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Integrating pharmacokinetics and pharmacodynamics in AOPs for next generation risk assessments

Abstract : Quantitative analysis and modelling of data are some of the most important aspects of risk analysis and assessment. Relevant modelling activities are often divided into pharmacokinetics (PK; related to exposure assessment) and pharmacodynamics (PD; related to dose–response) in a rather simplistic way. We tend towards a fusion of the two disciplines into systems toxicology, at the point where they meet. In any case, modelling has always been important for low-dose extrapolation, exposure route adjustments or assessing the impact of inter-individual variability. Yet, new challenges are emerging that we will focus on in this talk: quantitative in vitro to in vivo extrapolation, highthroughput and high-content data integration, and integration within the adverse outcome pathway (AOP) framework. In response to the need for in vitro data integration and extrapolation, PK modelling has definitely taken a physiological (PBPK) turn in the last 10 years. Models of drug distribution of chemicals in animal and human bodies have dramatically improved, but new models are now being developed to address the complexity of the new in vitro systems. We have the example of a zebrafish model, useable for human and ecological risk assessments. A whole series of PK models of in vitro systems is also being developed in ongoing projects such as EU-ToxRisk. In parallel, the methods for fast simulations and calibration of complex models with experimental data have also been considerably improved over the last decade. AOP models are also being actively developed. Given their potential number and complexity, the best mathematical tools to use are not precisely known at the present time. For extrapolation purposes, we would probably favour systems toxicology models, which are fundamentally mechanistic, like physiologically based PK models. Yet, they can be extremely complex and data hungry. Statistical models (such as linked non-linear regression relationships or Bayesian networks) might be simpler to develop, but they may have more restricted applications. In-between, there is a whole range of pharmacodynamic models, such as the effect compartment model, often used in pharmacology, but much less so in toxicology. Research is very active in those areas and it is likely that, for quite a while, the various approaches will co-exist. To illustrate the above considerations, I will present our recent PK/PD modelling of the effects of random mixtures of aromatase inhibitors on the dynamics of women’s menstrual cycles. Using high-speed computer code, we simulated random exposures to millions of potential mixtures of 86 aromatase inhibitors present both in the US EPA ToxCast and ExpoCast databases. A PK model of intake and disposition of the chemicals was used to predict their internal concentration as a function of time (up to 2 years). In vitro concentration–inhibition relationships for aromatase were collected from ToxCast and corrected for cytotoxicity. The resulting total aromatase inhibition was input into a mathematical model of the hormonal hypothalamus–pituitary–ovarian control of ovulation in women. At aromatase inhibitor concentrations leading to over 10% inhibition of estradiol synthesis, noticeable (eventually reversible) effects on ovulation were predicted. Exposures to single chemicals never led to such effects. However, a few per cent of the combined exposure scenarios were predicted to have potential impacts on ovulation, and hence fertility. These results demonstrate the possibility to predict large-scale mixture effects for endocrine disrupters with a predictive toxicology approach, suitable for high-throughput ranking and risk assessment.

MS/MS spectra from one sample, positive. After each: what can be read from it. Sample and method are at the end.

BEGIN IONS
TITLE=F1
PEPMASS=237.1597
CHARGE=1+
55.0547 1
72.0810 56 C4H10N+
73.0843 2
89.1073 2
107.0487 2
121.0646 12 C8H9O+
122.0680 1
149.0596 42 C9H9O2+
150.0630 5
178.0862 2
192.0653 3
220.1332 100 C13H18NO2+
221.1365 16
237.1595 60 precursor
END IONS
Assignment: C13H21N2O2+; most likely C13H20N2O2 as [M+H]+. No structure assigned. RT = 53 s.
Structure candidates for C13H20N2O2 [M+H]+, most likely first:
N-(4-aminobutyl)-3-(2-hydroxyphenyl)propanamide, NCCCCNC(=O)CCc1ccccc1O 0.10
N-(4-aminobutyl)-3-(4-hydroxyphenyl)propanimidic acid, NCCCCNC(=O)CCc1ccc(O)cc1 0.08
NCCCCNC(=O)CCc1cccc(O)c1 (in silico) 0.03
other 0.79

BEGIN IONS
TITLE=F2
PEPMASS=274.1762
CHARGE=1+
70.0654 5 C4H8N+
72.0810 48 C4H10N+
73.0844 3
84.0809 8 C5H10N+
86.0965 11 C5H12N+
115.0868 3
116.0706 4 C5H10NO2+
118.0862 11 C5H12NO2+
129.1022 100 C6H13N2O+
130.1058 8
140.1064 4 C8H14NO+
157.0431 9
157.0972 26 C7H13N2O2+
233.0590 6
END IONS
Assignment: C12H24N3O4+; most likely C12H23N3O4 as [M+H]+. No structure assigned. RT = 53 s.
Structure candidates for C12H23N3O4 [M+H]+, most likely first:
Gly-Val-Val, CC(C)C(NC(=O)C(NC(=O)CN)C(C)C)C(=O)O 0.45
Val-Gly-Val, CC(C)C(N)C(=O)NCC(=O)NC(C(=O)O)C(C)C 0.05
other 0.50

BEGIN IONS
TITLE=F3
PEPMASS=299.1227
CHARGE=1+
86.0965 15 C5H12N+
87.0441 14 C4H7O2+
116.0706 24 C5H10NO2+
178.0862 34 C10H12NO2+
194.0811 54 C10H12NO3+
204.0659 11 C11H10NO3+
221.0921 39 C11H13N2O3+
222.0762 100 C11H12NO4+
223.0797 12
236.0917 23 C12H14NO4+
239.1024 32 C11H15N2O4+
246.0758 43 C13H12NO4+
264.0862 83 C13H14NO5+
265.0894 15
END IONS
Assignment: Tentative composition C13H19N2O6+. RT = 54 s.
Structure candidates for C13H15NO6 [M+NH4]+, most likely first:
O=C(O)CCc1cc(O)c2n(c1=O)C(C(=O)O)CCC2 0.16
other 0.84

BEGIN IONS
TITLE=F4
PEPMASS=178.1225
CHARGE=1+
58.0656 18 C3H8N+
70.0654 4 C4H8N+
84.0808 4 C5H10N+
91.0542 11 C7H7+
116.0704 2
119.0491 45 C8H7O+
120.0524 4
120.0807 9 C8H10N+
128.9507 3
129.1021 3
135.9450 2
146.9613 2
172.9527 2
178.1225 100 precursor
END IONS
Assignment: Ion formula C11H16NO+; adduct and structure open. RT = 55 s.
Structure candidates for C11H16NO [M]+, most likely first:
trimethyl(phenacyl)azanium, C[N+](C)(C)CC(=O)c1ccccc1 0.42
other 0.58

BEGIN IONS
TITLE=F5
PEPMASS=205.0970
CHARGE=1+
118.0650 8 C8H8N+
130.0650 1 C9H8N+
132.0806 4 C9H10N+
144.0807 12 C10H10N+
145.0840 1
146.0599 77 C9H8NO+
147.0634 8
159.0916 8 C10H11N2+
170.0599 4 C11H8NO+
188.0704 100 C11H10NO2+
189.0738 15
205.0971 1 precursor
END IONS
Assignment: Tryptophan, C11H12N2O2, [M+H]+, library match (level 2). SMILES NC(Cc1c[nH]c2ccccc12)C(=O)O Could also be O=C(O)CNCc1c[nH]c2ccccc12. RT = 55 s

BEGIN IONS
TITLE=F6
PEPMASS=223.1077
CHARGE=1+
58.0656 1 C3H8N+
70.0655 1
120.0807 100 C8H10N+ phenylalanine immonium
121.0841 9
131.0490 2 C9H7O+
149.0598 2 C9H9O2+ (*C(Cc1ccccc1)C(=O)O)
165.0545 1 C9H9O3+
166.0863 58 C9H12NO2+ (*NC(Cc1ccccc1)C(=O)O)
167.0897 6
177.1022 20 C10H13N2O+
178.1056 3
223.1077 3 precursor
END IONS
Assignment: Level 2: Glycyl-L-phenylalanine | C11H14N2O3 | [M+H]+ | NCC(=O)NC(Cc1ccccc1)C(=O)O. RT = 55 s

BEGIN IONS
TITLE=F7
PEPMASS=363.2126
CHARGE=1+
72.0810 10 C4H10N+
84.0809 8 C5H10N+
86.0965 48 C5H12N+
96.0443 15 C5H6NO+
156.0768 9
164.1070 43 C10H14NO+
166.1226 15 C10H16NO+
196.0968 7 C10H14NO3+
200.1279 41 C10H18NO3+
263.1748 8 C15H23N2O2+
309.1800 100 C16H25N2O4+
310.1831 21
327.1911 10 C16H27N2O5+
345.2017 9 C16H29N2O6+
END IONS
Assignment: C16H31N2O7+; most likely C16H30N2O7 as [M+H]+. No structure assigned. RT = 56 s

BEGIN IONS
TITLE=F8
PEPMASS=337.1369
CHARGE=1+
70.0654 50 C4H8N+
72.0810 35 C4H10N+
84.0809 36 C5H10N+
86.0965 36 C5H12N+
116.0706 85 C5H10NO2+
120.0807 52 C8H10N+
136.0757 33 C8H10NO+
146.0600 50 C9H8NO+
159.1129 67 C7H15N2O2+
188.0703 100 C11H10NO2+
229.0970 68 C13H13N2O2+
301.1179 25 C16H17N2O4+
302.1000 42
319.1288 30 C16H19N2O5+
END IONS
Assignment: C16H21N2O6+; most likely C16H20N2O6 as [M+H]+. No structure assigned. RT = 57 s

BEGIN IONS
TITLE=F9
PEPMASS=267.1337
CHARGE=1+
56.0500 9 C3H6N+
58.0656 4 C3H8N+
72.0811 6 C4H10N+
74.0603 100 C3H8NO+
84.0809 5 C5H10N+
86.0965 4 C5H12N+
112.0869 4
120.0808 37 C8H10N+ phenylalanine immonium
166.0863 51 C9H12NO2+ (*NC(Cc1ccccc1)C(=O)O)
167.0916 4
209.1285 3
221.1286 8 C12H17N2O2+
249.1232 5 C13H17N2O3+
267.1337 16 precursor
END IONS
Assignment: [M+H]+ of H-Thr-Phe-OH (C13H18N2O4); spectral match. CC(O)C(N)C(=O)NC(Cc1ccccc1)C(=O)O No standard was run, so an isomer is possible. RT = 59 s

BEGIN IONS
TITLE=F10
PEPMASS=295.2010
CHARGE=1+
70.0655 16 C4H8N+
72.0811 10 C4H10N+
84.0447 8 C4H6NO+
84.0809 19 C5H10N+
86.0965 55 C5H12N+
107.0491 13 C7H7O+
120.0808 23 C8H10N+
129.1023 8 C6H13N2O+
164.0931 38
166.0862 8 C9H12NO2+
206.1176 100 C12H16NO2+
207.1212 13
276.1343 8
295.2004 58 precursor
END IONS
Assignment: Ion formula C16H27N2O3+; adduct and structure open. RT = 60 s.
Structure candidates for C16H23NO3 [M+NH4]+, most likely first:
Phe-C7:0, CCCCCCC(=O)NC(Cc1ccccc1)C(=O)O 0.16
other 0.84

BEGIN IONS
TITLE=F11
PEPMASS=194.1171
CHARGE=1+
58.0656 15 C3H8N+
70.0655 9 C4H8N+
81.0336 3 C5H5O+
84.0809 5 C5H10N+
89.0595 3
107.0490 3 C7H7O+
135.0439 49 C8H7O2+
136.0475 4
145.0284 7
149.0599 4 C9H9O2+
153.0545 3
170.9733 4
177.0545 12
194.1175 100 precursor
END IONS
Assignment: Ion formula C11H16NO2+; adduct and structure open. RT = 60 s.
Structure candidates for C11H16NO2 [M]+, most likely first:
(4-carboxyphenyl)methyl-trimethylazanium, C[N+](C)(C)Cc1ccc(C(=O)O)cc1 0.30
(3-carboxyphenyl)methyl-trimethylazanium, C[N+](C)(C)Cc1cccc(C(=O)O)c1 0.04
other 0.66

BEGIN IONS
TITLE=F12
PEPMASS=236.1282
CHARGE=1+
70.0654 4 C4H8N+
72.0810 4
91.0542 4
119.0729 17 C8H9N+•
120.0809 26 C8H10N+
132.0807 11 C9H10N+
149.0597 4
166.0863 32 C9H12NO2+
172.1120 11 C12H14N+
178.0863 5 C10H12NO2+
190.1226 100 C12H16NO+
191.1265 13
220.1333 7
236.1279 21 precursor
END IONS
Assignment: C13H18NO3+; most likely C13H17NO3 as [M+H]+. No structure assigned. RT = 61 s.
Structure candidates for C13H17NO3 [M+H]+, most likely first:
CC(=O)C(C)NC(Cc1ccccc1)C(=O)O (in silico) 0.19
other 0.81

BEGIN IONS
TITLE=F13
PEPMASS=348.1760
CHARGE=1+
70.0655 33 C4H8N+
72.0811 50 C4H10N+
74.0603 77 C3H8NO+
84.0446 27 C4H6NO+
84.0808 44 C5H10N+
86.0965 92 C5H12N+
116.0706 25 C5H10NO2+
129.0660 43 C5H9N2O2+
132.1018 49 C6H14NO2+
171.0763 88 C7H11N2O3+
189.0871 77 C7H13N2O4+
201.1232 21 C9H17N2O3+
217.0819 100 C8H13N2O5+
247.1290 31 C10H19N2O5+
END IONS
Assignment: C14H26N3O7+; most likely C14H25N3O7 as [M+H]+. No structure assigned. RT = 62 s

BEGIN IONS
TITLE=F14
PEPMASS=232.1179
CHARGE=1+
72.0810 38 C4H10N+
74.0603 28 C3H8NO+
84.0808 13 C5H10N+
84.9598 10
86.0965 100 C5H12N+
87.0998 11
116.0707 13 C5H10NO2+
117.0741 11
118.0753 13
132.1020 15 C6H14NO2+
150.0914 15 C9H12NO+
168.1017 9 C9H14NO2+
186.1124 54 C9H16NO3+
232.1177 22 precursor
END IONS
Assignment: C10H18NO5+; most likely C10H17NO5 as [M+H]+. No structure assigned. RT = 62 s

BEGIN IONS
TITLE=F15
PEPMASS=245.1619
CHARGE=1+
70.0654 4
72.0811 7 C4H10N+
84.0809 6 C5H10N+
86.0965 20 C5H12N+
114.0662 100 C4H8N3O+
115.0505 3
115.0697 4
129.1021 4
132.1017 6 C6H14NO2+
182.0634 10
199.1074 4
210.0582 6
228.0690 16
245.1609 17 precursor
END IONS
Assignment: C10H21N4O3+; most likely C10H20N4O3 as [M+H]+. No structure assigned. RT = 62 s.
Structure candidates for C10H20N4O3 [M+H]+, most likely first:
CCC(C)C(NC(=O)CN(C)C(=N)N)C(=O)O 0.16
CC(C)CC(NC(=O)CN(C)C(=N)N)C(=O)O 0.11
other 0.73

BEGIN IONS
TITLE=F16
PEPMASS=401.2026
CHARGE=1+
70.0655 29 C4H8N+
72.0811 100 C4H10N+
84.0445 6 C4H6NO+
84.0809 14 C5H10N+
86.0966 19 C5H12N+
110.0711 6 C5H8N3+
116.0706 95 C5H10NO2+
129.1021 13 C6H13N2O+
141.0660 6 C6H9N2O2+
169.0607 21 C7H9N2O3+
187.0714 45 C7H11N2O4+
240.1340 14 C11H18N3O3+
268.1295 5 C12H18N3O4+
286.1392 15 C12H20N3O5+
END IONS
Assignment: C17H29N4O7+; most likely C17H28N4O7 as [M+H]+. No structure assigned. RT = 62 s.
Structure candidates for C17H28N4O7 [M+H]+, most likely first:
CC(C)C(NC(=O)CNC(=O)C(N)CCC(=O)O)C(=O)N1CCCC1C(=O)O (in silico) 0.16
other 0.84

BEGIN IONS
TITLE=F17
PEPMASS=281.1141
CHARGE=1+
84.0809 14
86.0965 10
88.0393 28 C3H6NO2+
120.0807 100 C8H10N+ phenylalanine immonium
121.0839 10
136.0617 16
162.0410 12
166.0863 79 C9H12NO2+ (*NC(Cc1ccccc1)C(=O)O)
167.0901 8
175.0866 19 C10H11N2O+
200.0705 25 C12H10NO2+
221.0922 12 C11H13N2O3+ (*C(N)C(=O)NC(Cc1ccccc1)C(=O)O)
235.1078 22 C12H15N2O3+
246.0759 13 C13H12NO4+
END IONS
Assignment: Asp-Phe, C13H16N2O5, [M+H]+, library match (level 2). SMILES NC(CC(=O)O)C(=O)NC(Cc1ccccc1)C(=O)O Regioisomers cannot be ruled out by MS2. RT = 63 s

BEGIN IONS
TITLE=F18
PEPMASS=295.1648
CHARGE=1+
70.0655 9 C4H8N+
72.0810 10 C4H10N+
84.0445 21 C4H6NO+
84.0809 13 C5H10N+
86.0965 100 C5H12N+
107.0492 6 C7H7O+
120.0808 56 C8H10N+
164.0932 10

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Submitted on : Thursday, May 27, 2021 - 2:37:13 PM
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  • HAL Id : ineris-03239323, version 1



Frédéric Y. Bois. Integrating pharmacokinetics and pharmacodynamics in AOPs for next generation risk assessments. EFSA Conference 2018, Sep 2018, Parme, Italy. ⟨ineris-03239323⟩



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